A small piece of good news this week: the “twindemic” of Covid and flu, which placed so much stress on hospitals at the end of the last year has peaked, with numbers now falling. Waiting lists for elective procedures continue to be high, however, and the NHS is using automated software to prioritise the most urgent cases and remove those no longer needing care from the lists. Artificial intelligence continues to be used in promising ways, with a project underway to see if it can help with early detection and treatment of lung cancer.
The pressure caused by simultaneous waves of Covid and flu, known as a “twindemic”, caused a “significant problem” for hospitals at the end of December, an NHS leader has said.
Chris Hopson, NHS England’s chief strategy officer, told the House of Commons health committee: “The issue was always going to be this winter the degree to which we saw prevalence of both Covid and flu and the degree to which they combined.”
At the turn of the year one in eight beds were occupied by patients with either Covid or flu, and there were record-long waits in A&E. Hopson added, however, that both Covid and flu peaked on 29 December, and that hospital admissions had fallen since then.
The NHS is planning to use robots to decide who gets seen first on a waiting list.
Pilot schemes using automated calls to assess patients waiting for operations and prioritise their urgency are already underway. A successful pilot in Morecambe Bay and Preston found that 15% of those on waiting lists no longer needed the treatment they had been waiting for. One in 10 patients required more urgent care, enabling clinicians to fast-track patients.
NHS services in Worcestershire and Wye Valley have embarked on similar schemes for patients who have already waited six months, with early results showing that 10% no longer needed the appointment.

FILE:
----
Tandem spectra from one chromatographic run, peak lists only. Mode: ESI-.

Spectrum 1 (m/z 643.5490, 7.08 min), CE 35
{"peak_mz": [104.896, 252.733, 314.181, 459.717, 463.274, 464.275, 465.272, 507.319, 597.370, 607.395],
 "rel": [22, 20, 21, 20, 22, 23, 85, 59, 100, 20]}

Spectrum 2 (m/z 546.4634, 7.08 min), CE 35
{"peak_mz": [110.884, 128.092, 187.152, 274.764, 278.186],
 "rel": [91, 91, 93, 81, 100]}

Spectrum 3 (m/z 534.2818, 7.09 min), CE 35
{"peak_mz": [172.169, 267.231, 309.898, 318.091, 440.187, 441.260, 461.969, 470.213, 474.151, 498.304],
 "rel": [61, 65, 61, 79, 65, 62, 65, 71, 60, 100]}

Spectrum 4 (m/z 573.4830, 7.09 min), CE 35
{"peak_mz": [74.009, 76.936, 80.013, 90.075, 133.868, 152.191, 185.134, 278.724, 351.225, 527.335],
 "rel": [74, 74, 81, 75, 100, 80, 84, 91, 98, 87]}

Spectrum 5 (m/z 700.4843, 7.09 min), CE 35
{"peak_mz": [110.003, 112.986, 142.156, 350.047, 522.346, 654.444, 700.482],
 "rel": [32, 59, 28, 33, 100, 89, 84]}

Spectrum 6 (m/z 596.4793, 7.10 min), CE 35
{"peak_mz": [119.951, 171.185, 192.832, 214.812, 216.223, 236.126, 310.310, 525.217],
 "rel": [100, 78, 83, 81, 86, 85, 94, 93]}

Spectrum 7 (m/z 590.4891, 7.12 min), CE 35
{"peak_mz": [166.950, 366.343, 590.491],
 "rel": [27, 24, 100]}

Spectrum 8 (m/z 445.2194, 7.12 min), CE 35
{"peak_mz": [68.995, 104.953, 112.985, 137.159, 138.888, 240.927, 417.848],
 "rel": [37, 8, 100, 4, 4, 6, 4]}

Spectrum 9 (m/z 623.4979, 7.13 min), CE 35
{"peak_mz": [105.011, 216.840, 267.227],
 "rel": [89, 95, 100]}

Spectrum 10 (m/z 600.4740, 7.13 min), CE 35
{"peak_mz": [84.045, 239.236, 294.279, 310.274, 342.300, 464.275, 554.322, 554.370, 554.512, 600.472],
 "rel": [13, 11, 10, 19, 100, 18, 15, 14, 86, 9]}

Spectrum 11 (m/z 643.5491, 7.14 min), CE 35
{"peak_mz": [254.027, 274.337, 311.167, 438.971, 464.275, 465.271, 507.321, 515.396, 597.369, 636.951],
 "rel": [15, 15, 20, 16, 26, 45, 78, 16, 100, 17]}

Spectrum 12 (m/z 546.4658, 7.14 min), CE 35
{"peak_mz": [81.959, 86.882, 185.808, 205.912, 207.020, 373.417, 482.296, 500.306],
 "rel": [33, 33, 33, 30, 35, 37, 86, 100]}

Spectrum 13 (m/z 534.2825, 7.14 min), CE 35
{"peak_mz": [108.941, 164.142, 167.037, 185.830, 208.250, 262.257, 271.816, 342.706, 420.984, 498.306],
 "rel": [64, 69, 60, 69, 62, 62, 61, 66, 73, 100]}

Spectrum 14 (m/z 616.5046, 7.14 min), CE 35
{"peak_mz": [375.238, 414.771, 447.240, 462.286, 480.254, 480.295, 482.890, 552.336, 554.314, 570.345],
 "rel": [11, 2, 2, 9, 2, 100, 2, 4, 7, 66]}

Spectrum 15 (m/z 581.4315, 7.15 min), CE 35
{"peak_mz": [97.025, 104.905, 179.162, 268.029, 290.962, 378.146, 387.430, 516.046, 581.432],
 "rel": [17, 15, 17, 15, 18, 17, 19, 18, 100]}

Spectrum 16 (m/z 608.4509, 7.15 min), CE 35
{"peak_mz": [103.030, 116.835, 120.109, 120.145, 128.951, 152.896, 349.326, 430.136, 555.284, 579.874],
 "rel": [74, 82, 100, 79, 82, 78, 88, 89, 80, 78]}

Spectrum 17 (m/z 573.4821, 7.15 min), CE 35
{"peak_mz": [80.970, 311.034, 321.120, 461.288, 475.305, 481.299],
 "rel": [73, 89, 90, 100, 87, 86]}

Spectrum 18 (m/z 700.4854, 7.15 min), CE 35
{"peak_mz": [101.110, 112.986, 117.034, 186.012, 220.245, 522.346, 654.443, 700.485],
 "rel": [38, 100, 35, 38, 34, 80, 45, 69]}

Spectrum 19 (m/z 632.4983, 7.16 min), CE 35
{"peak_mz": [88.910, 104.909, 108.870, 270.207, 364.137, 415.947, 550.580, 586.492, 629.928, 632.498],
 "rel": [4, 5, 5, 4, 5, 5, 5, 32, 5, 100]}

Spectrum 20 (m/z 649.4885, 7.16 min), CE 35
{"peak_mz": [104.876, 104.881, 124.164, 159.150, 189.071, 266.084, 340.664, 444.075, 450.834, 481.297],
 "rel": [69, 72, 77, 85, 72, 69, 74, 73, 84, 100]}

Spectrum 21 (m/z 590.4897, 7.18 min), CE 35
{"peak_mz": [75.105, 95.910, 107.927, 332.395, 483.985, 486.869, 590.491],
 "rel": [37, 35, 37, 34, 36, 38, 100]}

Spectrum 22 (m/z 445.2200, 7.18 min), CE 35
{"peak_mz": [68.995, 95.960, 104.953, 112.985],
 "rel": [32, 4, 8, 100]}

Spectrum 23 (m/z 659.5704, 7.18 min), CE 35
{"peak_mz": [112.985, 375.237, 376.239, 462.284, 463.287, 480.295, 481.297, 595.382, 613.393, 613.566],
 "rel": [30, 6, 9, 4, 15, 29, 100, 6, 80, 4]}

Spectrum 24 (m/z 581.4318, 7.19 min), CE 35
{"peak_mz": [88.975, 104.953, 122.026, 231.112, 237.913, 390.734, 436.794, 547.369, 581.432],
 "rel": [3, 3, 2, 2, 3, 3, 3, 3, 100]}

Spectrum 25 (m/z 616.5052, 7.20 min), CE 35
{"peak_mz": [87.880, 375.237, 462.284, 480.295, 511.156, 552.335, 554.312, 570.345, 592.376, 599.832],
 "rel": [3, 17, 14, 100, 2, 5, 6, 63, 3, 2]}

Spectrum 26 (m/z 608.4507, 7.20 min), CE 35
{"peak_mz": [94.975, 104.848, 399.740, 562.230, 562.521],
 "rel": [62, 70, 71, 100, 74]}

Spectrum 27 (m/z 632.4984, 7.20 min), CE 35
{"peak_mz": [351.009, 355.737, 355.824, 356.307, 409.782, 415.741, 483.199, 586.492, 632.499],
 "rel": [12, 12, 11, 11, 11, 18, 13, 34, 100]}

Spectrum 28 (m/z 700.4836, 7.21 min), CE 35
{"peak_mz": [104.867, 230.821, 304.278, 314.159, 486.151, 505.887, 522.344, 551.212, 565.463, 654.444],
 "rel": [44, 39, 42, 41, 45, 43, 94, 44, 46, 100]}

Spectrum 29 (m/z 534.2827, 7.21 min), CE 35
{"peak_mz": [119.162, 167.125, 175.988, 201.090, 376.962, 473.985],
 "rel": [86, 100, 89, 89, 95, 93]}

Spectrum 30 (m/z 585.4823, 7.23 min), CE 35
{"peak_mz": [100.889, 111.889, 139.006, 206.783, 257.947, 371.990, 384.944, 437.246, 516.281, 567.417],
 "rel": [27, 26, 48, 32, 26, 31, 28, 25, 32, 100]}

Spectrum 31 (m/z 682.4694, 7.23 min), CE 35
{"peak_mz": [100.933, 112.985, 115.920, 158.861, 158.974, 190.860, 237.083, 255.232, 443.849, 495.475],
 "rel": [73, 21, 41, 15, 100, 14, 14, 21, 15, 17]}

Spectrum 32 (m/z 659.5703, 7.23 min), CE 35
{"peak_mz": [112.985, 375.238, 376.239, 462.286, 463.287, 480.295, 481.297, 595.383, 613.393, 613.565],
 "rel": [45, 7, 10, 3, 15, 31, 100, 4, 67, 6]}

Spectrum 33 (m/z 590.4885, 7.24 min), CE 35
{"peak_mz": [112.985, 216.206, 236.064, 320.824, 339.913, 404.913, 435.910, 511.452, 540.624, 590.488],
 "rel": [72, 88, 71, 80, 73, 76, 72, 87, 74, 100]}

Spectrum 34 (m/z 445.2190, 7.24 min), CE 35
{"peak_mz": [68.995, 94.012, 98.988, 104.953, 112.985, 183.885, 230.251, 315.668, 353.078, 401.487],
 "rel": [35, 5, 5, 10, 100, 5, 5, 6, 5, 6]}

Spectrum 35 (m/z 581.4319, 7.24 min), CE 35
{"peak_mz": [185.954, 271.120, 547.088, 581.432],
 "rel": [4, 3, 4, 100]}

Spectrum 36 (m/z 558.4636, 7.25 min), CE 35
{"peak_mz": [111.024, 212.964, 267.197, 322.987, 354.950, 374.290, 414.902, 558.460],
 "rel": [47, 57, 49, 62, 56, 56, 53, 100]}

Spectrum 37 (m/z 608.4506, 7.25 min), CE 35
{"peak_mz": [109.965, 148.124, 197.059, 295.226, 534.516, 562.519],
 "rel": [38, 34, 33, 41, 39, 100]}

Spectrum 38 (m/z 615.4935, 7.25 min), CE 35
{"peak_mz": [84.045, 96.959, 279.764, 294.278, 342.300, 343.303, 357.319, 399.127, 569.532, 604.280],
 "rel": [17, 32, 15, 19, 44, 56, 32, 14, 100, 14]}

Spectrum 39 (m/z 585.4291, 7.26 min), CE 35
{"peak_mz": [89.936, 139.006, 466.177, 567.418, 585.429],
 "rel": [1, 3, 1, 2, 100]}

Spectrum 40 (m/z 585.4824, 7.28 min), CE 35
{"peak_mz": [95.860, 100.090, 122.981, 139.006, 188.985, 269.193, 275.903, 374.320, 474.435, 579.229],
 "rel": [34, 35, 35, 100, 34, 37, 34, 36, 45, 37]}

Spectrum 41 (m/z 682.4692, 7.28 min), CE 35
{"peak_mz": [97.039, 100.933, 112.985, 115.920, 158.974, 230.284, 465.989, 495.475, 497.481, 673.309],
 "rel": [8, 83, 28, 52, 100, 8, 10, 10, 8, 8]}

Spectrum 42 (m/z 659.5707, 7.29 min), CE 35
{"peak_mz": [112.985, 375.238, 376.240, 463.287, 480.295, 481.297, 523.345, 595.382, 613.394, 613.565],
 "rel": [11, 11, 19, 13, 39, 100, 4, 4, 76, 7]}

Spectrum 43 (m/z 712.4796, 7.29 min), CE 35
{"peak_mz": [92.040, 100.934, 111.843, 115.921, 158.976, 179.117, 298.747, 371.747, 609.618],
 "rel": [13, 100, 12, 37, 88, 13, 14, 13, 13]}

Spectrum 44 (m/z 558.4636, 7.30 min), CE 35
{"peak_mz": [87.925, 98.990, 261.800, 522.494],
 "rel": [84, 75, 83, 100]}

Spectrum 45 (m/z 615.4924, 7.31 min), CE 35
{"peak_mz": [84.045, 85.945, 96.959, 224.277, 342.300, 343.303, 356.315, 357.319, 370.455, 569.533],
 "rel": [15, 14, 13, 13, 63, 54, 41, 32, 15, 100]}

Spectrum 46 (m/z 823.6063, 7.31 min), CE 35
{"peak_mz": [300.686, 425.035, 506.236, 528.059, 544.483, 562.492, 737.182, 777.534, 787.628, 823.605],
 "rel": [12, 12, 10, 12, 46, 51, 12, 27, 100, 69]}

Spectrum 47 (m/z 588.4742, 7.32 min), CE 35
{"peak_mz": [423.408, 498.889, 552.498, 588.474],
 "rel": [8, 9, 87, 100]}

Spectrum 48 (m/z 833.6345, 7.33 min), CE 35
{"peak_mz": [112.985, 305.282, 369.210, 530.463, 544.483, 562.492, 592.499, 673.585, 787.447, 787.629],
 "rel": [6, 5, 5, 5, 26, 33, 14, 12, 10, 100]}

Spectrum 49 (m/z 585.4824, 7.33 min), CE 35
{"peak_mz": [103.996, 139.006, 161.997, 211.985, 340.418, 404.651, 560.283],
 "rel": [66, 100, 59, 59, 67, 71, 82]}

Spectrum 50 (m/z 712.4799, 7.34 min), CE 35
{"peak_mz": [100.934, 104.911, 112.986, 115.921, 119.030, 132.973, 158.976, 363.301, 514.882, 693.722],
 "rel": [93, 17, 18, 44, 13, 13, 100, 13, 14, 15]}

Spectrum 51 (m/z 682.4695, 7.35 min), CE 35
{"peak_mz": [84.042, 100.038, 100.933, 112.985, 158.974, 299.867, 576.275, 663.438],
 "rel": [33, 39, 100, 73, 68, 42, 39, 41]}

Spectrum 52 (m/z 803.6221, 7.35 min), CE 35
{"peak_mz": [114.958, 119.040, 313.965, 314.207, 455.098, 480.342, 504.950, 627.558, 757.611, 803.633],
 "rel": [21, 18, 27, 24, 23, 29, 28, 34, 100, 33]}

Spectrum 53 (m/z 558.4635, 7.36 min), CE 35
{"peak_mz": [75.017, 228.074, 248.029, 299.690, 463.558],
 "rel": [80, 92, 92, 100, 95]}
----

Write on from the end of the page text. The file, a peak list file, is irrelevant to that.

Offering mammograms to women annually rather than every three years could save 1,000 lives a year, Lesley Regan, the government’s women’s health tsar, has said.
Regan said that the current system of screening women aged 50 to 70 once every three years was “not based on scientific evidence”.
The UK’s breast screening programme has the longest gap between screens in the world. In the US, it is every one or two years, and in Europe, it is every two years. Recent studies, Regan said, showed that annual mammograms could save significant numbers of lives.
The pharma company AstraZeneca Oncology UK has partnered with technology company Clinithink to launch a new project using artificial intelligence (AI) to identify patients with early stage lung cancer.
The aim of the project is to flag patients who could benefit from lung disease screening, enabling people with the condition to receive earlier diagnosis and treatment. As well as potentially improving the outcome for patients, it would also reduce costs for the NHS.
The first stage of the project will entail carrying out a retrospective analysis of patients’ unstructured electronic medical records to determine if it’s possible and cost-effective to use the AI technology. If it is found to be cost-effective and scalable, the team will develop a prospective model later this year to test its effectiveness in the real world.
A new national target to see 76% of A&E patients within four hours by March 2024 has been described as “extremely unambitious” by Adrian Boyle, president of the Royal College of Emergency Medicine.
Boyle also told the Commons health and social care committee that the target could drive “perverse incentives” for some emergency department managers. “It’s going to encourage managers and senior clinicians just to focus on people who can be discharged from hospital, without dealing with our problem, which is exit block [people who cannot be admitted as wards are full],” Boyle said.
For many years, the target was to see 95% of A&E patients within four hours. Although it has never been formally dropped, it has not been met since 2015.
The stillbirth rate of Black babies in England and Wales is almost twice that of white babies, with families from mixed and multiple ethnic groups registering the highest increase in stillbirths, new figures from the Office of National Statistics (ONS) reveal.
In 2021, the death rate of Black babies before or during birth was 6.9 stillbirths per 1,000 births, compared with 3.6 per 1,000 white babies. The overall stillbirth rate had been declining since 2007 but increased between 2020 and 2021 in every category except the Asian group. Those from mixed or multiple ethnic groups registered the highest rise.
The ONS data also shows that Black women have the highest proportion of babies born before the 37th week of pregnancy.